Crested Serpent Eagle

Crested Serpent Eagle (Spilornis cheela)
Tabin Wildlife Reserve (Borneo), Malaysia (iNaturalist entry)
1/400 sec., f 6.3, ISO 2500

Another day, another predator-prey interaction in Borneo.

Poor lizard probably never saw it coming.

Blue-throated Bee-eater

Blue-throated Bee-eater (Merops viridis)
Danum Valley (Borneo), Malaysia (iNaturalist entry)
1/1000 sec., f 6.3, ISO 2500

Why are they called bee-eaters, again?

These are the perfect birds for a long lens. They zip out, grab food, bring it back to the same perch, whack the prey on the branch to immobilize it, and then pound it back. This perfectly timed shot was pure luck.

Later, I saw a bird at the same perch eating a moth. After all, who wants to be constrained by a label? These are really good-looking birds.

Sheath-tailed Bat

Sheath-tailed Bat (Emballonura sp.)
Tabin Wildlife Reserve (Borneo), Malaysia (iNaturalist entry)
1/250 sec., f 9.0, ISO 2500, with flash

If you ever have have the good fortune of staying at the Tabin Wildlife Resort, request “River Lodge #4,” and you’ll have a colony of these cute sky puppies above your porch.

There are two species of Emballonura in Borneo (E. monticola and E. alecto), and they have overlapping forearm lengths, so even if I had gotten one in hand (which I did not), I probably wouldn’t know who this is. Apparently, its roosting posture (thumbs not touching substrate) suggests it is E. monticola, but that seems like a dodgy character to use, so I’m playing it safe. It’s Emballonura.

Giant Millipede

Really Big Millipede (Photo by Shelby Riskin)
Danum Valley (Borneo), Malaysia (iNaturalist entry)
1/15 sec., f 5.0, ISO 200

I wish I knew what species this is. So far I haven’t even been able to get down to family.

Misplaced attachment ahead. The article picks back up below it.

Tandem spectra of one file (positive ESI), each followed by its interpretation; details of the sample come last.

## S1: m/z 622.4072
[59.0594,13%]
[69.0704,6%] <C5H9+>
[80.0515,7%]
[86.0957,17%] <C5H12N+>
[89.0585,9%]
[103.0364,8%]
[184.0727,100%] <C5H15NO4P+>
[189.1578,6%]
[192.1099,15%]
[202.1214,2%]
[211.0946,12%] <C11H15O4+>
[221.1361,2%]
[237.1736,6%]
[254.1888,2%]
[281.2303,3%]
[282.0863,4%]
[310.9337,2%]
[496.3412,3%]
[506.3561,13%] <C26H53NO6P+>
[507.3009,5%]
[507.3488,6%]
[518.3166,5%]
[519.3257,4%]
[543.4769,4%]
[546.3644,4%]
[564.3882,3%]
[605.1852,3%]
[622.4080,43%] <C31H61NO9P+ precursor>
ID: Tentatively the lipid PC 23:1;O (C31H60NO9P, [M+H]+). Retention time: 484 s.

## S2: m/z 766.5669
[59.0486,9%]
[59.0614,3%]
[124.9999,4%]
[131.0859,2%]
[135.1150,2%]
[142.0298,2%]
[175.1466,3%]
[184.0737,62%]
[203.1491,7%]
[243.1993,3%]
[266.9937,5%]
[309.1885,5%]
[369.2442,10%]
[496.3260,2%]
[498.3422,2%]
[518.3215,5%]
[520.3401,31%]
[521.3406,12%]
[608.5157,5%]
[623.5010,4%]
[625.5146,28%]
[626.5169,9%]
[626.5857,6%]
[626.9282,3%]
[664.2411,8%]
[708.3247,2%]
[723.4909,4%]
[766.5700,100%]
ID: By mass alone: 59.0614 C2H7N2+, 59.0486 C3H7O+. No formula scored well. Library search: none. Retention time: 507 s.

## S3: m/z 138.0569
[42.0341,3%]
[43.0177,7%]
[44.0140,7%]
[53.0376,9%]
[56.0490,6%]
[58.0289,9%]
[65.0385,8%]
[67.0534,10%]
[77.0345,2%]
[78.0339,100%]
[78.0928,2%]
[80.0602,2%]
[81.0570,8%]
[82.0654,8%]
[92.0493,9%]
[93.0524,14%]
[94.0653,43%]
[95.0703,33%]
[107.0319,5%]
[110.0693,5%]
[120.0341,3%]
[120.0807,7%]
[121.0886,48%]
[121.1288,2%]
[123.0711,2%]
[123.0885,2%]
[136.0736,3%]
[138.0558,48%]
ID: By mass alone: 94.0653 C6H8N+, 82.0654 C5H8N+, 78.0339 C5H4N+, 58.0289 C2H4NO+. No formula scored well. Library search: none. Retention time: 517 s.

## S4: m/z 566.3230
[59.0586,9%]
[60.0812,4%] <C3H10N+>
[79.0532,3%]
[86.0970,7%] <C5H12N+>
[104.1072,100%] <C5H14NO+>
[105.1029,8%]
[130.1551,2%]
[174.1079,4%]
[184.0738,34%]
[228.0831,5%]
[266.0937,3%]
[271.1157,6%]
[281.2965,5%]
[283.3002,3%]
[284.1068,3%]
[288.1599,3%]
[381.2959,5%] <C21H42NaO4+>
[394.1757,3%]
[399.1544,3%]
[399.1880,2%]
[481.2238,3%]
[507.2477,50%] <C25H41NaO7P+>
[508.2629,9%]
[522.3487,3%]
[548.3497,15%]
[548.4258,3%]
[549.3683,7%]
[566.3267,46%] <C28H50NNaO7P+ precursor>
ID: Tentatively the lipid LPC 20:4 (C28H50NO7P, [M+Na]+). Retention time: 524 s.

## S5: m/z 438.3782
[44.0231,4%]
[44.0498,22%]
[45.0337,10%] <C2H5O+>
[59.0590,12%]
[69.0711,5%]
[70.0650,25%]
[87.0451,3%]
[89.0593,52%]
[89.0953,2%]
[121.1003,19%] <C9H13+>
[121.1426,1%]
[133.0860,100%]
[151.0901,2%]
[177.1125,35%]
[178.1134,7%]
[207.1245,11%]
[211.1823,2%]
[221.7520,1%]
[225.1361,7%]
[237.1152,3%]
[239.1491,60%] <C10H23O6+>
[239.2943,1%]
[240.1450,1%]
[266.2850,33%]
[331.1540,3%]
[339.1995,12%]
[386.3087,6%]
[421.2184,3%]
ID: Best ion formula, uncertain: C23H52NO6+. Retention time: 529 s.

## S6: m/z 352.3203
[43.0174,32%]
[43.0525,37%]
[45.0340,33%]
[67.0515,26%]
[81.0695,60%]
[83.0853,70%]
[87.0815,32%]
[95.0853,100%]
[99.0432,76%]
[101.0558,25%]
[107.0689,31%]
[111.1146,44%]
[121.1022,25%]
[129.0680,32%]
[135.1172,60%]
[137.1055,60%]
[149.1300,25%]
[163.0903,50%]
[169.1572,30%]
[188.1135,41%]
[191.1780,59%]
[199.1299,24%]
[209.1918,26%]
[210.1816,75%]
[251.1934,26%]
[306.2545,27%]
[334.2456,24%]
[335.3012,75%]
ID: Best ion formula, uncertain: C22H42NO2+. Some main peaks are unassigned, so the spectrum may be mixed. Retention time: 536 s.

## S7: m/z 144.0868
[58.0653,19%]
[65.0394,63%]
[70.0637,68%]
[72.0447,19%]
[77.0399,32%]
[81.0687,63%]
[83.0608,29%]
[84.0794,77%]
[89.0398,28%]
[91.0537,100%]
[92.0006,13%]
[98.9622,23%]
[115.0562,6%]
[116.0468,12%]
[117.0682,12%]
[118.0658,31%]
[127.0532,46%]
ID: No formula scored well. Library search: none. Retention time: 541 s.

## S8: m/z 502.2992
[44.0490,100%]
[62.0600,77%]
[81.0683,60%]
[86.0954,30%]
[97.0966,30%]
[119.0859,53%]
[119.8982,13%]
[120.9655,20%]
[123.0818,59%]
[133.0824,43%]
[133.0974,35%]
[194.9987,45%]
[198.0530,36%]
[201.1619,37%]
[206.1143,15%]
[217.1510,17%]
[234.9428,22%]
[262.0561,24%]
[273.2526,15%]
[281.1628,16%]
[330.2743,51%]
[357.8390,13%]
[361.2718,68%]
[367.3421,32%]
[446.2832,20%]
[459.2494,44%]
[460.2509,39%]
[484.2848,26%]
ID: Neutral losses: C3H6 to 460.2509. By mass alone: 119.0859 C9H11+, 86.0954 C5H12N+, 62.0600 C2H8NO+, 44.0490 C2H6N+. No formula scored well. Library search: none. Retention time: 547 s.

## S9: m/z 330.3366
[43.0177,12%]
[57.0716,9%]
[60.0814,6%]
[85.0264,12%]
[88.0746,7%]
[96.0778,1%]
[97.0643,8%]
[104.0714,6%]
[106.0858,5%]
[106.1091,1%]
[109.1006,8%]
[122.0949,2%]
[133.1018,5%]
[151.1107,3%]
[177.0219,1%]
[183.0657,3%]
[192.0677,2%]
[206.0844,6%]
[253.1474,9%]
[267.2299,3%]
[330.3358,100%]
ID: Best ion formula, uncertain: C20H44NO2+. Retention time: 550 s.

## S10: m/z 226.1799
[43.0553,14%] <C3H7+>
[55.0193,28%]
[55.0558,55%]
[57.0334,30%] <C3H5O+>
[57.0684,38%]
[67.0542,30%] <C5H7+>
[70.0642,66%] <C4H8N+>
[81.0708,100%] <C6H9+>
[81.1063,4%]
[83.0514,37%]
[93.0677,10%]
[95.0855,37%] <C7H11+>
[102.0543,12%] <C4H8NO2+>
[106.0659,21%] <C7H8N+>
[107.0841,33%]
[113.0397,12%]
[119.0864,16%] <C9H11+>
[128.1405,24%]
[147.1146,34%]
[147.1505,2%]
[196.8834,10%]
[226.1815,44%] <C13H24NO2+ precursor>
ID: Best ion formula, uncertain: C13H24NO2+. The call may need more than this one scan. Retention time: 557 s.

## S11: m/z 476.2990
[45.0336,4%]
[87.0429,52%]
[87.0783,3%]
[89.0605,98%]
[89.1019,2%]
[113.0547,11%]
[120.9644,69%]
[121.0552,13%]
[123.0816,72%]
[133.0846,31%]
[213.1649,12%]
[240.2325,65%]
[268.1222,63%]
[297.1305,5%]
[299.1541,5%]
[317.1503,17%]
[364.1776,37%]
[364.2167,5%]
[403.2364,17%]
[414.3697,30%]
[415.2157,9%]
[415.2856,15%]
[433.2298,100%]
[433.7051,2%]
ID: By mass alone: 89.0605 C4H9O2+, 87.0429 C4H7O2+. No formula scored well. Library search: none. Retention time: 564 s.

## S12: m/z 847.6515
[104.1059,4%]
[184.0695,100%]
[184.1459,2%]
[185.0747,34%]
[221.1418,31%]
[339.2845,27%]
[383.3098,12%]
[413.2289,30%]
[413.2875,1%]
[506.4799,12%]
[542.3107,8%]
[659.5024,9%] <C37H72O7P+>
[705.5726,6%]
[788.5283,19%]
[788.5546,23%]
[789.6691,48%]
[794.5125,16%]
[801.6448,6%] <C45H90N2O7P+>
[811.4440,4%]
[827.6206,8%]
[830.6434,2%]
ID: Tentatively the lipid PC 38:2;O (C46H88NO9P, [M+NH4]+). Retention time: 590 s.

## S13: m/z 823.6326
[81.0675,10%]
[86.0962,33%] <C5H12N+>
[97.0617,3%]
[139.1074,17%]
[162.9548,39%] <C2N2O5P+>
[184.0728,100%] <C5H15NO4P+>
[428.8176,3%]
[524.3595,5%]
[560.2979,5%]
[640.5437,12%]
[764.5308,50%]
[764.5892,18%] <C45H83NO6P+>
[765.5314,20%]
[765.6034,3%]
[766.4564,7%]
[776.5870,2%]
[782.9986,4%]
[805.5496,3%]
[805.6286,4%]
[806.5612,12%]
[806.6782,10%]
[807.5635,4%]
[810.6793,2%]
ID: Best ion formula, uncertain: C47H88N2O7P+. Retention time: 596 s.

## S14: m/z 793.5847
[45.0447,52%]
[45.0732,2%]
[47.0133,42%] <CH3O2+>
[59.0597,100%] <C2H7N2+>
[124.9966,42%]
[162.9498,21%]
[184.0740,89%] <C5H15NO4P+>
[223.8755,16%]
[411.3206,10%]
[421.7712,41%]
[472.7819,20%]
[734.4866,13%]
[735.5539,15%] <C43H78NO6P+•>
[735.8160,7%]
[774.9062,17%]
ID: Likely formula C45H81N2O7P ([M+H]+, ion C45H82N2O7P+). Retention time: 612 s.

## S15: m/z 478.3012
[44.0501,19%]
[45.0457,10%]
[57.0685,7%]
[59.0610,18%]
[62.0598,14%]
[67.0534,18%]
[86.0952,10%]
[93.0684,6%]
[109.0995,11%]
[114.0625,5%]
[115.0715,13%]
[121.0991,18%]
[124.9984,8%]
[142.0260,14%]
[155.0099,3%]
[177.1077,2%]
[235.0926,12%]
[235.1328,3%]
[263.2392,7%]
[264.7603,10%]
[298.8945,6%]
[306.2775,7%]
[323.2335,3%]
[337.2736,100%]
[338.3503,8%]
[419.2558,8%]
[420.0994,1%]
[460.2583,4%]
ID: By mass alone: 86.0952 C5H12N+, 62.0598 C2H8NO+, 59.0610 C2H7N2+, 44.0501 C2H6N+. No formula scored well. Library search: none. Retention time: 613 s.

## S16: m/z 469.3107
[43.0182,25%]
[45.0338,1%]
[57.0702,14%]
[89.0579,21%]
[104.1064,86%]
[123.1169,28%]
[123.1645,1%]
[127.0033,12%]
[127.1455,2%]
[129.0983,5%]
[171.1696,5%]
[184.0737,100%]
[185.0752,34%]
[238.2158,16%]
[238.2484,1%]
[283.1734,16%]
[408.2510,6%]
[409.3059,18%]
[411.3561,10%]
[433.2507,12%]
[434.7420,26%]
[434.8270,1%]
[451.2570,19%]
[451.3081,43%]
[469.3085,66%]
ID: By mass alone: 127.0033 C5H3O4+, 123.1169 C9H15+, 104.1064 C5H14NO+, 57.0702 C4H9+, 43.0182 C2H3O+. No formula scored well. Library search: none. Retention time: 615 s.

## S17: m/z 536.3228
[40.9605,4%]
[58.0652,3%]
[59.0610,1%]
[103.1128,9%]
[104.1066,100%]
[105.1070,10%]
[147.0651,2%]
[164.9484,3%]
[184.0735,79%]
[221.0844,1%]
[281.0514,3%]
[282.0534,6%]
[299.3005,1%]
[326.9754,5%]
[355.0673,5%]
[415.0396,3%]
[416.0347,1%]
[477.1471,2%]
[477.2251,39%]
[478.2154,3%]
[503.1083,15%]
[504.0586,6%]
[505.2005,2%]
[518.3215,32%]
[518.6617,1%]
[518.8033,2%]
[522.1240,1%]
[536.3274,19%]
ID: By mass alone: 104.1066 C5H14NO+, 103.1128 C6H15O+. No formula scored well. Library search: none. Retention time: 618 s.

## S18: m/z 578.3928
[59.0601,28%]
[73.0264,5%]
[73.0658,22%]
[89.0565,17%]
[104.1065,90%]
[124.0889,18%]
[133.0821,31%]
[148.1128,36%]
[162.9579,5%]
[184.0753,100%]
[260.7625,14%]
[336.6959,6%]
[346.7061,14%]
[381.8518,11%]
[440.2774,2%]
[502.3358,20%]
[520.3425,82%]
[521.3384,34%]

As far as I know, centipedes can hurt you, and millipedes can’t. When I picked this one up, that hypothesis was not disproven.

Sunda Frogmouth

Sunda Frogmouth (Batrachostomus cornutus)
Danum Valley (Borneo), Malaysia (iNaturalist entry)
1/15 sec., f 6.3, ISO 2500

We spotted this beauty on a night drive, while spotlighting. I snapped a bunch of shots, letting my camera pick the best shutter speed. To avoid red-eye, I was not using a flash. I’m pretty amazed that a 1/15 shutter speed didn’t blur. The pictures on either side of this one are quite blurry, so I will chalk it up to luck.

Looks like a muppet, doesn’t it?

These aren’t easy to find. It was our local guide’s first time seeing one, and if I’m not mistaken, this is the first observation of its species to be entered into the iNaturalist database!

Caprimulgiformes for the win!

Proboscis Monkey mom and baby

Proboscis Monkeys (Nasalis larvatus)
Kinabatangan River (Borneo), Malaysia
1/1000 sec., f 5.3, ISO 1400

Honestly, this was one of the species I most wanted to see on the trip, and let me tell you, proboscis monkeys do not disappoint. They’re CRAZY-looking. They’re also fairly easy to photograph, since they tend to be in the trees right along the water, but when they’re jumping around, they’re often obscured by trees.